The President shall be removed from Office on Impeachment for, and Conviction of, Treason, Bribery, or other high Crimes and Misdemeanors

One can assume that Trump will not be guilty of treason, at any rate as it is defined in the Constitution, where the definition is deliberately narrow. It also seems unlikely that he will be guilty of receiving a bribe, given the intense scrutiny of his finances and his enormous wealth. The odd-sounding and vague phrase “other high Crimes and Misdemeanors” is therefore crucial to whether Trump will be impeached. Rather surprisingly, the phrase goes back to 14th century English law and the impeachment of the Earl of Suffolk. But it currently understood to involve some bad action by the President in the course of his duties. If the President committed a murder outside the course of his duties, therefore, he could not be impeached, but would be dealt with through normal criminal law. Issuing himself a pardon for that murder, however, could render him subject to impeachment.

How likely is it that Trump will commit such crimes? My own impression is that it is fairly likely. His business methods seem on occasion to be one step above the criminal and people of 70, used to getting their own way, do not often change radically. In addition, the President must take so many decisions every day, and the scrutiny is so intense, that if people dig through enough trash cans they may well find things they can use against him. It is worth noting that a recent, well publicised book claimed that US law is so widely drafted that the average American professional commits three felonies per

day, and no doubt the President could be said to commit considerably more.

The politics

Impeachment has the appearance of a judicial process, with the House as Prosecutor and the Senate as the Judge, but impeaching an extremely popular President is unthinkable. Congressmen have to think of their own re-election, and the unpopularity of Clinton’s impeachment seems to have been a factor in the Republican losses in that year’s mid-terms. More than half the House must vote for the Articles, and two-thirds of the Senate must vote to convict. Much will depend on the crimes and the articles of impeachment, but the latter is a high hurdle. I doubt they will be met while the two Houses are in Republican hands, and while the President is relatively popular. This means that an impeachment is only likely after the 2018 mid-terms, and only then if there are heavy GOP losses in the House. Members of Congress will be chasing their own re-election and, given the obvious pointlessness of pursuing a President who could be out of office fairly soon anyway, the proceedings would have to be launched sometime in 2019.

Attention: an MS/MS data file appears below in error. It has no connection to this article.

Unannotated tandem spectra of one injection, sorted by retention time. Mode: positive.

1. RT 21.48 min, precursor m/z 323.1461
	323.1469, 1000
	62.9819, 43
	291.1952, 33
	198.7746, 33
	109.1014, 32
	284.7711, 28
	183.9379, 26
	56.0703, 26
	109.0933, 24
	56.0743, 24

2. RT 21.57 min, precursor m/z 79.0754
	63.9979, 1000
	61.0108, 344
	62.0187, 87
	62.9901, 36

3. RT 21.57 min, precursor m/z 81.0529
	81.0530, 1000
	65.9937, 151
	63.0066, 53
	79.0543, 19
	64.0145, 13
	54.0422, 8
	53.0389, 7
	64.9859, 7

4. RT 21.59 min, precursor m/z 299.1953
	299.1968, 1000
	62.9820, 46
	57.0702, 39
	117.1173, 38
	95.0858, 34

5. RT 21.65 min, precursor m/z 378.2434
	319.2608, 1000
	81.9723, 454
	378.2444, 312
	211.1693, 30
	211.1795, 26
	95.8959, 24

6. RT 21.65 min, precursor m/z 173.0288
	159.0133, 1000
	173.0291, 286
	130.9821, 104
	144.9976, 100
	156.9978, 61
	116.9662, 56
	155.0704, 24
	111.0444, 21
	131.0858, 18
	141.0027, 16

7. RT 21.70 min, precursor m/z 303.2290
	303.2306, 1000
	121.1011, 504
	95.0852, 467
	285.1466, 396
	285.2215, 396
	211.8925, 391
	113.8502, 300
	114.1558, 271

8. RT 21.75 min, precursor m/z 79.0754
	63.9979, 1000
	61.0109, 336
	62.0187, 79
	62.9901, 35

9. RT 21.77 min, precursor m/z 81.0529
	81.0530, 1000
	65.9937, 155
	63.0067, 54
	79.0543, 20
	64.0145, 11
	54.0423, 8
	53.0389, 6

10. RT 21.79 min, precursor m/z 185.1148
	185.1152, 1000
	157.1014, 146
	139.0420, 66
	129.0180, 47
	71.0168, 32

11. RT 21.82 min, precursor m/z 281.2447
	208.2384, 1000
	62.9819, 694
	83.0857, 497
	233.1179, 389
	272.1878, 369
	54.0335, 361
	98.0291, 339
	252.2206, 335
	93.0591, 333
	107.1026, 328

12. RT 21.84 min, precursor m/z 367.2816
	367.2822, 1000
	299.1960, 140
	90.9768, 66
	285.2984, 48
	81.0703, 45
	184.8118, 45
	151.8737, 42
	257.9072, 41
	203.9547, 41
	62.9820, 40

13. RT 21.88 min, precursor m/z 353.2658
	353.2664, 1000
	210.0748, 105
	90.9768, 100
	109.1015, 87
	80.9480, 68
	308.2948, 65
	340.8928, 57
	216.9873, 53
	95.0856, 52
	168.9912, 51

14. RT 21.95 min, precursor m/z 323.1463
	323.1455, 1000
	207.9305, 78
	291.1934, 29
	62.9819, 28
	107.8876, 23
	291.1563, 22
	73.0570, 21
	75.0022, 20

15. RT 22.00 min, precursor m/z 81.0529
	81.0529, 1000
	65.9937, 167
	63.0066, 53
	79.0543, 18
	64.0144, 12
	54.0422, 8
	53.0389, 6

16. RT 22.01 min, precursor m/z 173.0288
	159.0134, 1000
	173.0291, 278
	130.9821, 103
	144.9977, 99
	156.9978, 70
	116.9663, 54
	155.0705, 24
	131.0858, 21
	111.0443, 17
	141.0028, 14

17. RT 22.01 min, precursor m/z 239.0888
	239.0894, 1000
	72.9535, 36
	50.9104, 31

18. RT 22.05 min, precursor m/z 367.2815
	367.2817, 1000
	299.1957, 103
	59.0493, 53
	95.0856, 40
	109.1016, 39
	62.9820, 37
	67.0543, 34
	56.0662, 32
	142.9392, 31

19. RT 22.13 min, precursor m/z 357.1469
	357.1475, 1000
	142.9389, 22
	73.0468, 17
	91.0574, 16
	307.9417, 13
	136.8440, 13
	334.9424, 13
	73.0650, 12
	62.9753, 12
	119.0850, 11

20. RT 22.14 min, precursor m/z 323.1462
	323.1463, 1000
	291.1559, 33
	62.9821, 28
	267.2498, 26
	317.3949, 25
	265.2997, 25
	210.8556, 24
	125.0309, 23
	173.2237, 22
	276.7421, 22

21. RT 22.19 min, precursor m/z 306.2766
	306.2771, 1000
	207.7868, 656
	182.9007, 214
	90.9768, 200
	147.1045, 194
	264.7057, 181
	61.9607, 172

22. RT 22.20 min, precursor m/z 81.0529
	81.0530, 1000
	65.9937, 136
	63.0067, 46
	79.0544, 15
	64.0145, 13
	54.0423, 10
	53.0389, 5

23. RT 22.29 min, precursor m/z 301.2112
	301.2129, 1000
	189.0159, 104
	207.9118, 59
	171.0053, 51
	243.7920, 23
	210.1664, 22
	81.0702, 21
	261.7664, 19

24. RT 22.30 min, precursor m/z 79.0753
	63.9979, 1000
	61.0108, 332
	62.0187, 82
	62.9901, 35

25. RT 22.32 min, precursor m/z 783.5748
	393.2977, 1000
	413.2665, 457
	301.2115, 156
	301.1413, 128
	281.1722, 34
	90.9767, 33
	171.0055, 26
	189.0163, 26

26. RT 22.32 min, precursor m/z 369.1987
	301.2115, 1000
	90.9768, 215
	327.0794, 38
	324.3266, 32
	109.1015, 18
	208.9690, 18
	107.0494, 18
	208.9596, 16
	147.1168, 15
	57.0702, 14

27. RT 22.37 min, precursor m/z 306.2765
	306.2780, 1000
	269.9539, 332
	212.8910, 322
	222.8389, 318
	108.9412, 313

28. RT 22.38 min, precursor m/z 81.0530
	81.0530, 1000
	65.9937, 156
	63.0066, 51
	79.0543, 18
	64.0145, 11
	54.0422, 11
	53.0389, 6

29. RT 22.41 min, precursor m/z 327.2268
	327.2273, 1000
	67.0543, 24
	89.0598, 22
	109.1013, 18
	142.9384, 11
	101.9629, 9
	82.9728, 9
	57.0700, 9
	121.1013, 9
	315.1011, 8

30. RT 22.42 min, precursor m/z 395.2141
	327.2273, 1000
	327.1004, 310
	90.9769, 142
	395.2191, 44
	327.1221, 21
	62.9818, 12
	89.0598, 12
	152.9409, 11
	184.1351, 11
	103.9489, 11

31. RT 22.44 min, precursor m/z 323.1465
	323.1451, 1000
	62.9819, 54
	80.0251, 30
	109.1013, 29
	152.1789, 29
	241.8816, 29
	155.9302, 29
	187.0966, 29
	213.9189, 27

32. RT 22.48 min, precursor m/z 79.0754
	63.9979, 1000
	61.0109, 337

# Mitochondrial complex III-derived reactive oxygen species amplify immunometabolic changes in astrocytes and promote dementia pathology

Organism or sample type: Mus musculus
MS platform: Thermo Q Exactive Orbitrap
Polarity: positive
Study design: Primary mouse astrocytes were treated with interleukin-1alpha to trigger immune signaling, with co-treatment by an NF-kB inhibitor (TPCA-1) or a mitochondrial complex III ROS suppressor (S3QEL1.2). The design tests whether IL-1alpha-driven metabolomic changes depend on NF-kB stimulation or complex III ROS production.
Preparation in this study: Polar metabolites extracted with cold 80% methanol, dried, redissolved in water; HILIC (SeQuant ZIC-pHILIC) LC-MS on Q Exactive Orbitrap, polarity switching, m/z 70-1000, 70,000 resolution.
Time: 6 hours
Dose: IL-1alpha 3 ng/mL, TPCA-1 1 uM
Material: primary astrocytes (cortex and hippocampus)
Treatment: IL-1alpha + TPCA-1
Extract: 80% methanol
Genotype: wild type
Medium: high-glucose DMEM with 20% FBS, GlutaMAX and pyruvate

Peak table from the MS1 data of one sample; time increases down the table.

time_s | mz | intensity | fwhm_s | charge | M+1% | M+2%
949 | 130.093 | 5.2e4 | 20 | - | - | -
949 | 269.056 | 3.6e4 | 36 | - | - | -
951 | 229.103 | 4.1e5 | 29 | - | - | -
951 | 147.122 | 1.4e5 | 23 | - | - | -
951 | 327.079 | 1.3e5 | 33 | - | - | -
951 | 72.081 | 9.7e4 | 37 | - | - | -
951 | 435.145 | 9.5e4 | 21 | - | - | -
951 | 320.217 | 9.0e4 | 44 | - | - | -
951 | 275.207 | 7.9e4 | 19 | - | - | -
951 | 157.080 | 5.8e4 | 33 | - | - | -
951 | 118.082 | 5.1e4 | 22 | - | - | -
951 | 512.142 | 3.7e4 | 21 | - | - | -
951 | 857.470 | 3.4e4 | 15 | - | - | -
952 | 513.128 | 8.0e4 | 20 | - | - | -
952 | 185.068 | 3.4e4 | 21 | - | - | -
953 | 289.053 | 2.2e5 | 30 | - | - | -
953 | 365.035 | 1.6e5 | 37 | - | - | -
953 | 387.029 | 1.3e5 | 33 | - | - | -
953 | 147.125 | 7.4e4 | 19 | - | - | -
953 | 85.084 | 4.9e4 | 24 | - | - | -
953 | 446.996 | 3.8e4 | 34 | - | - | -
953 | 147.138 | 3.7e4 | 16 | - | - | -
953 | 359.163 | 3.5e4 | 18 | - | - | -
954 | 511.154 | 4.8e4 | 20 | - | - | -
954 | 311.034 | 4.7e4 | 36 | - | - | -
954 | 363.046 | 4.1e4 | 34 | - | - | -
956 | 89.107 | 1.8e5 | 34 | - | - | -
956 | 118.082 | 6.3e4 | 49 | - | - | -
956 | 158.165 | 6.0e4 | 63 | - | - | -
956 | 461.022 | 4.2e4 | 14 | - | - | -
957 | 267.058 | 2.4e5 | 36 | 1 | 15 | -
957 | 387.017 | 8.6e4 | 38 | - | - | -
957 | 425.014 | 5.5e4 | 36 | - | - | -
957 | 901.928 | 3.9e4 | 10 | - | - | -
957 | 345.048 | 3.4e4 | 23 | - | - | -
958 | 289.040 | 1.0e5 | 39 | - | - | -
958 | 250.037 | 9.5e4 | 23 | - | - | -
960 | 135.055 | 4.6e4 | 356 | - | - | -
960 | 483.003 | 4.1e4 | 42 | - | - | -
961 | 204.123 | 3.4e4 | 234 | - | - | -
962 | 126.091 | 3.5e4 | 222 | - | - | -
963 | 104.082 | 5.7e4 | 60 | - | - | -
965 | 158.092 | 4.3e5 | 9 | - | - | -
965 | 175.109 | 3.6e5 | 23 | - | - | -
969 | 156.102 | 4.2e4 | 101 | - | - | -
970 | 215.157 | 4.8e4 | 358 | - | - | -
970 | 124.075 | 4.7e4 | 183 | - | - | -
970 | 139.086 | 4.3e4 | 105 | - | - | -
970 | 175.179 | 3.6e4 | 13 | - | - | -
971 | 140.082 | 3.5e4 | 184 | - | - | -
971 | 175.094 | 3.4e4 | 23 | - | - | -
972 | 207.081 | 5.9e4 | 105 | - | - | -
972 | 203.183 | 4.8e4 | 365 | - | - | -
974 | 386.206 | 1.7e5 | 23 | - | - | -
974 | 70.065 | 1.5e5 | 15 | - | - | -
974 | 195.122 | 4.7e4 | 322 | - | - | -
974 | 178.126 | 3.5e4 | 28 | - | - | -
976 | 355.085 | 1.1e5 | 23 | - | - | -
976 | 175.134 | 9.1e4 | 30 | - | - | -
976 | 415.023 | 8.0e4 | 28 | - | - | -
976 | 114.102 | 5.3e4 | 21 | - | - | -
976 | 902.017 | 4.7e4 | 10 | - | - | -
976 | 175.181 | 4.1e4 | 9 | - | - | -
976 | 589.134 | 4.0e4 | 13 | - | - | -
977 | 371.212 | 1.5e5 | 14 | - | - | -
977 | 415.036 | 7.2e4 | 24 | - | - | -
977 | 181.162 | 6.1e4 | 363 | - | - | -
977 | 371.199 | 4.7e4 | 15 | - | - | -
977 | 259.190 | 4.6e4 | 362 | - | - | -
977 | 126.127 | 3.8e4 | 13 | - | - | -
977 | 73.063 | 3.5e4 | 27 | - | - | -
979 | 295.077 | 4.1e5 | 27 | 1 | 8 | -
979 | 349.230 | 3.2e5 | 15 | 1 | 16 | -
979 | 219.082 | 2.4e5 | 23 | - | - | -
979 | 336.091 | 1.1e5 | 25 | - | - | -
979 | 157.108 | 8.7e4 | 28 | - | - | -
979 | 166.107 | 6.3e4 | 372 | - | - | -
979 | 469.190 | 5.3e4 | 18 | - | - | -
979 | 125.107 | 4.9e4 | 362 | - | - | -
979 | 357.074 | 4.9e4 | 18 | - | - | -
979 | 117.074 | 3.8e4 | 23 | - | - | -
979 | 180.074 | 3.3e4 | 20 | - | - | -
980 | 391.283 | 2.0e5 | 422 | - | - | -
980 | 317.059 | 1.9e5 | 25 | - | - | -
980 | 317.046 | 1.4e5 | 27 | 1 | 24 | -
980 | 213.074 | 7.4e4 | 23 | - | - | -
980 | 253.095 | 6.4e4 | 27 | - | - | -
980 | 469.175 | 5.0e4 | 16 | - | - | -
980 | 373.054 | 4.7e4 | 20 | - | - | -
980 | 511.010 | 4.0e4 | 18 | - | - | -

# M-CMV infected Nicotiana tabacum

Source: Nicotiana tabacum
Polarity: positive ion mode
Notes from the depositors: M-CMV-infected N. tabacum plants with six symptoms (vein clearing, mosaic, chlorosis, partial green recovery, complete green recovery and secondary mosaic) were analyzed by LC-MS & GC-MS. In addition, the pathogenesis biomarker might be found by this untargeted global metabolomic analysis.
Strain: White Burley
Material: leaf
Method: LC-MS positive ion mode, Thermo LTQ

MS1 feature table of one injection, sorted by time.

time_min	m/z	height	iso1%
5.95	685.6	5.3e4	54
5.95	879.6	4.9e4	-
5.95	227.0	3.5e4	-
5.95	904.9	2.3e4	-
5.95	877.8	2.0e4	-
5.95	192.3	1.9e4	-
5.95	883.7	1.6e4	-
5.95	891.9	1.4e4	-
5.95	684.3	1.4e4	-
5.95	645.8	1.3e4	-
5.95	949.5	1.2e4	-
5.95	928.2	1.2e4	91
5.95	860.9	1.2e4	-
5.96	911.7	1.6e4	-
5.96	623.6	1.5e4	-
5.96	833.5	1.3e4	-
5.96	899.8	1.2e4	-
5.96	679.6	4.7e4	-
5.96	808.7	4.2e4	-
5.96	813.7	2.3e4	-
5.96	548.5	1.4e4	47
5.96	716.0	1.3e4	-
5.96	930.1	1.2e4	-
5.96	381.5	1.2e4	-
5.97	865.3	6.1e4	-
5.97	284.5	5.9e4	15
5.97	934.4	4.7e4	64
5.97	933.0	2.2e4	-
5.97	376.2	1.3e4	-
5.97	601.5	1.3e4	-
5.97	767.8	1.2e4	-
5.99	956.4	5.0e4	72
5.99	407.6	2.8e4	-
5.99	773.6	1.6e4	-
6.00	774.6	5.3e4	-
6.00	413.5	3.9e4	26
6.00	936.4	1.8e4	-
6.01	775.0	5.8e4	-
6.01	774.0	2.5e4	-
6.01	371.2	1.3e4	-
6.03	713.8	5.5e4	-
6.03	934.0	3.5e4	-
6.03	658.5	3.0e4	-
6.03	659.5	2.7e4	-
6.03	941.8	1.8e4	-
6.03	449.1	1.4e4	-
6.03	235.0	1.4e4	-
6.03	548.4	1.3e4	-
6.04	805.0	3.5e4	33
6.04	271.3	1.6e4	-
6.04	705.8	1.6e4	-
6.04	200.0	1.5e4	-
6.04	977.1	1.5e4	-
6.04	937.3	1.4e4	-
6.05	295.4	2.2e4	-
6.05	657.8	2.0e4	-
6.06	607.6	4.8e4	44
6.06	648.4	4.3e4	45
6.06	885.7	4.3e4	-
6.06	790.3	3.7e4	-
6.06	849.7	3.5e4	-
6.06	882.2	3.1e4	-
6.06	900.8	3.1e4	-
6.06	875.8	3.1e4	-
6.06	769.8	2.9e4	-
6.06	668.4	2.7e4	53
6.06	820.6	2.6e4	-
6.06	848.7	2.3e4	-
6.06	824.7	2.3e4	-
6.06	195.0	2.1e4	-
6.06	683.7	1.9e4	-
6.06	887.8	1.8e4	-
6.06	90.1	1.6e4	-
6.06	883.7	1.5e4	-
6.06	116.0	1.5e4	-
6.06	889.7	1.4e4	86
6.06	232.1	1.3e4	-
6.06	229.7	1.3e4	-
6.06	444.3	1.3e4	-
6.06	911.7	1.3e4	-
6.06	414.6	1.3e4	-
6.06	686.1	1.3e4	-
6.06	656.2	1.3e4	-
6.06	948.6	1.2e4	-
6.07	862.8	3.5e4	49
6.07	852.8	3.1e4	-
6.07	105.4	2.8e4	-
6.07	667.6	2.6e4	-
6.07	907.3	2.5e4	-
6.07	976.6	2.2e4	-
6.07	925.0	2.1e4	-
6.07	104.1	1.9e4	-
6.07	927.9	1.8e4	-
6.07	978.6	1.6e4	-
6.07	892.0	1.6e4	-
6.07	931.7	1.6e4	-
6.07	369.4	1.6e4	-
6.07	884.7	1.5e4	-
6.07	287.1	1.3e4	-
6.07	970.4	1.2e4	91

So, there are two ways I think impeachment could happen:

Trump commit such an egregious abuse of power that even his own party desert him. I think that is possible, and, given how much many of them seem to despise him, an outside chance, but given that the President surrounds himself with lawyers, I think it unlikely;

The Democrats win control of the House and Senate in 2018, and try to blow some smaller scandal out of all proportion. This seems far likelier, but a quirk of the American system could save Trump. It is not mathematically possible for the Democrats to reach 67 Senators in 2018, since only 8 Republican seats (and two independents who caucus with the Democrats) are up for grabs. Even if the Democrats swept the House and all available Senate seats in 2018, therefore, they would have to persuade large numbers of their opponents to support them, as the Republicans utterly failed to do in 1999.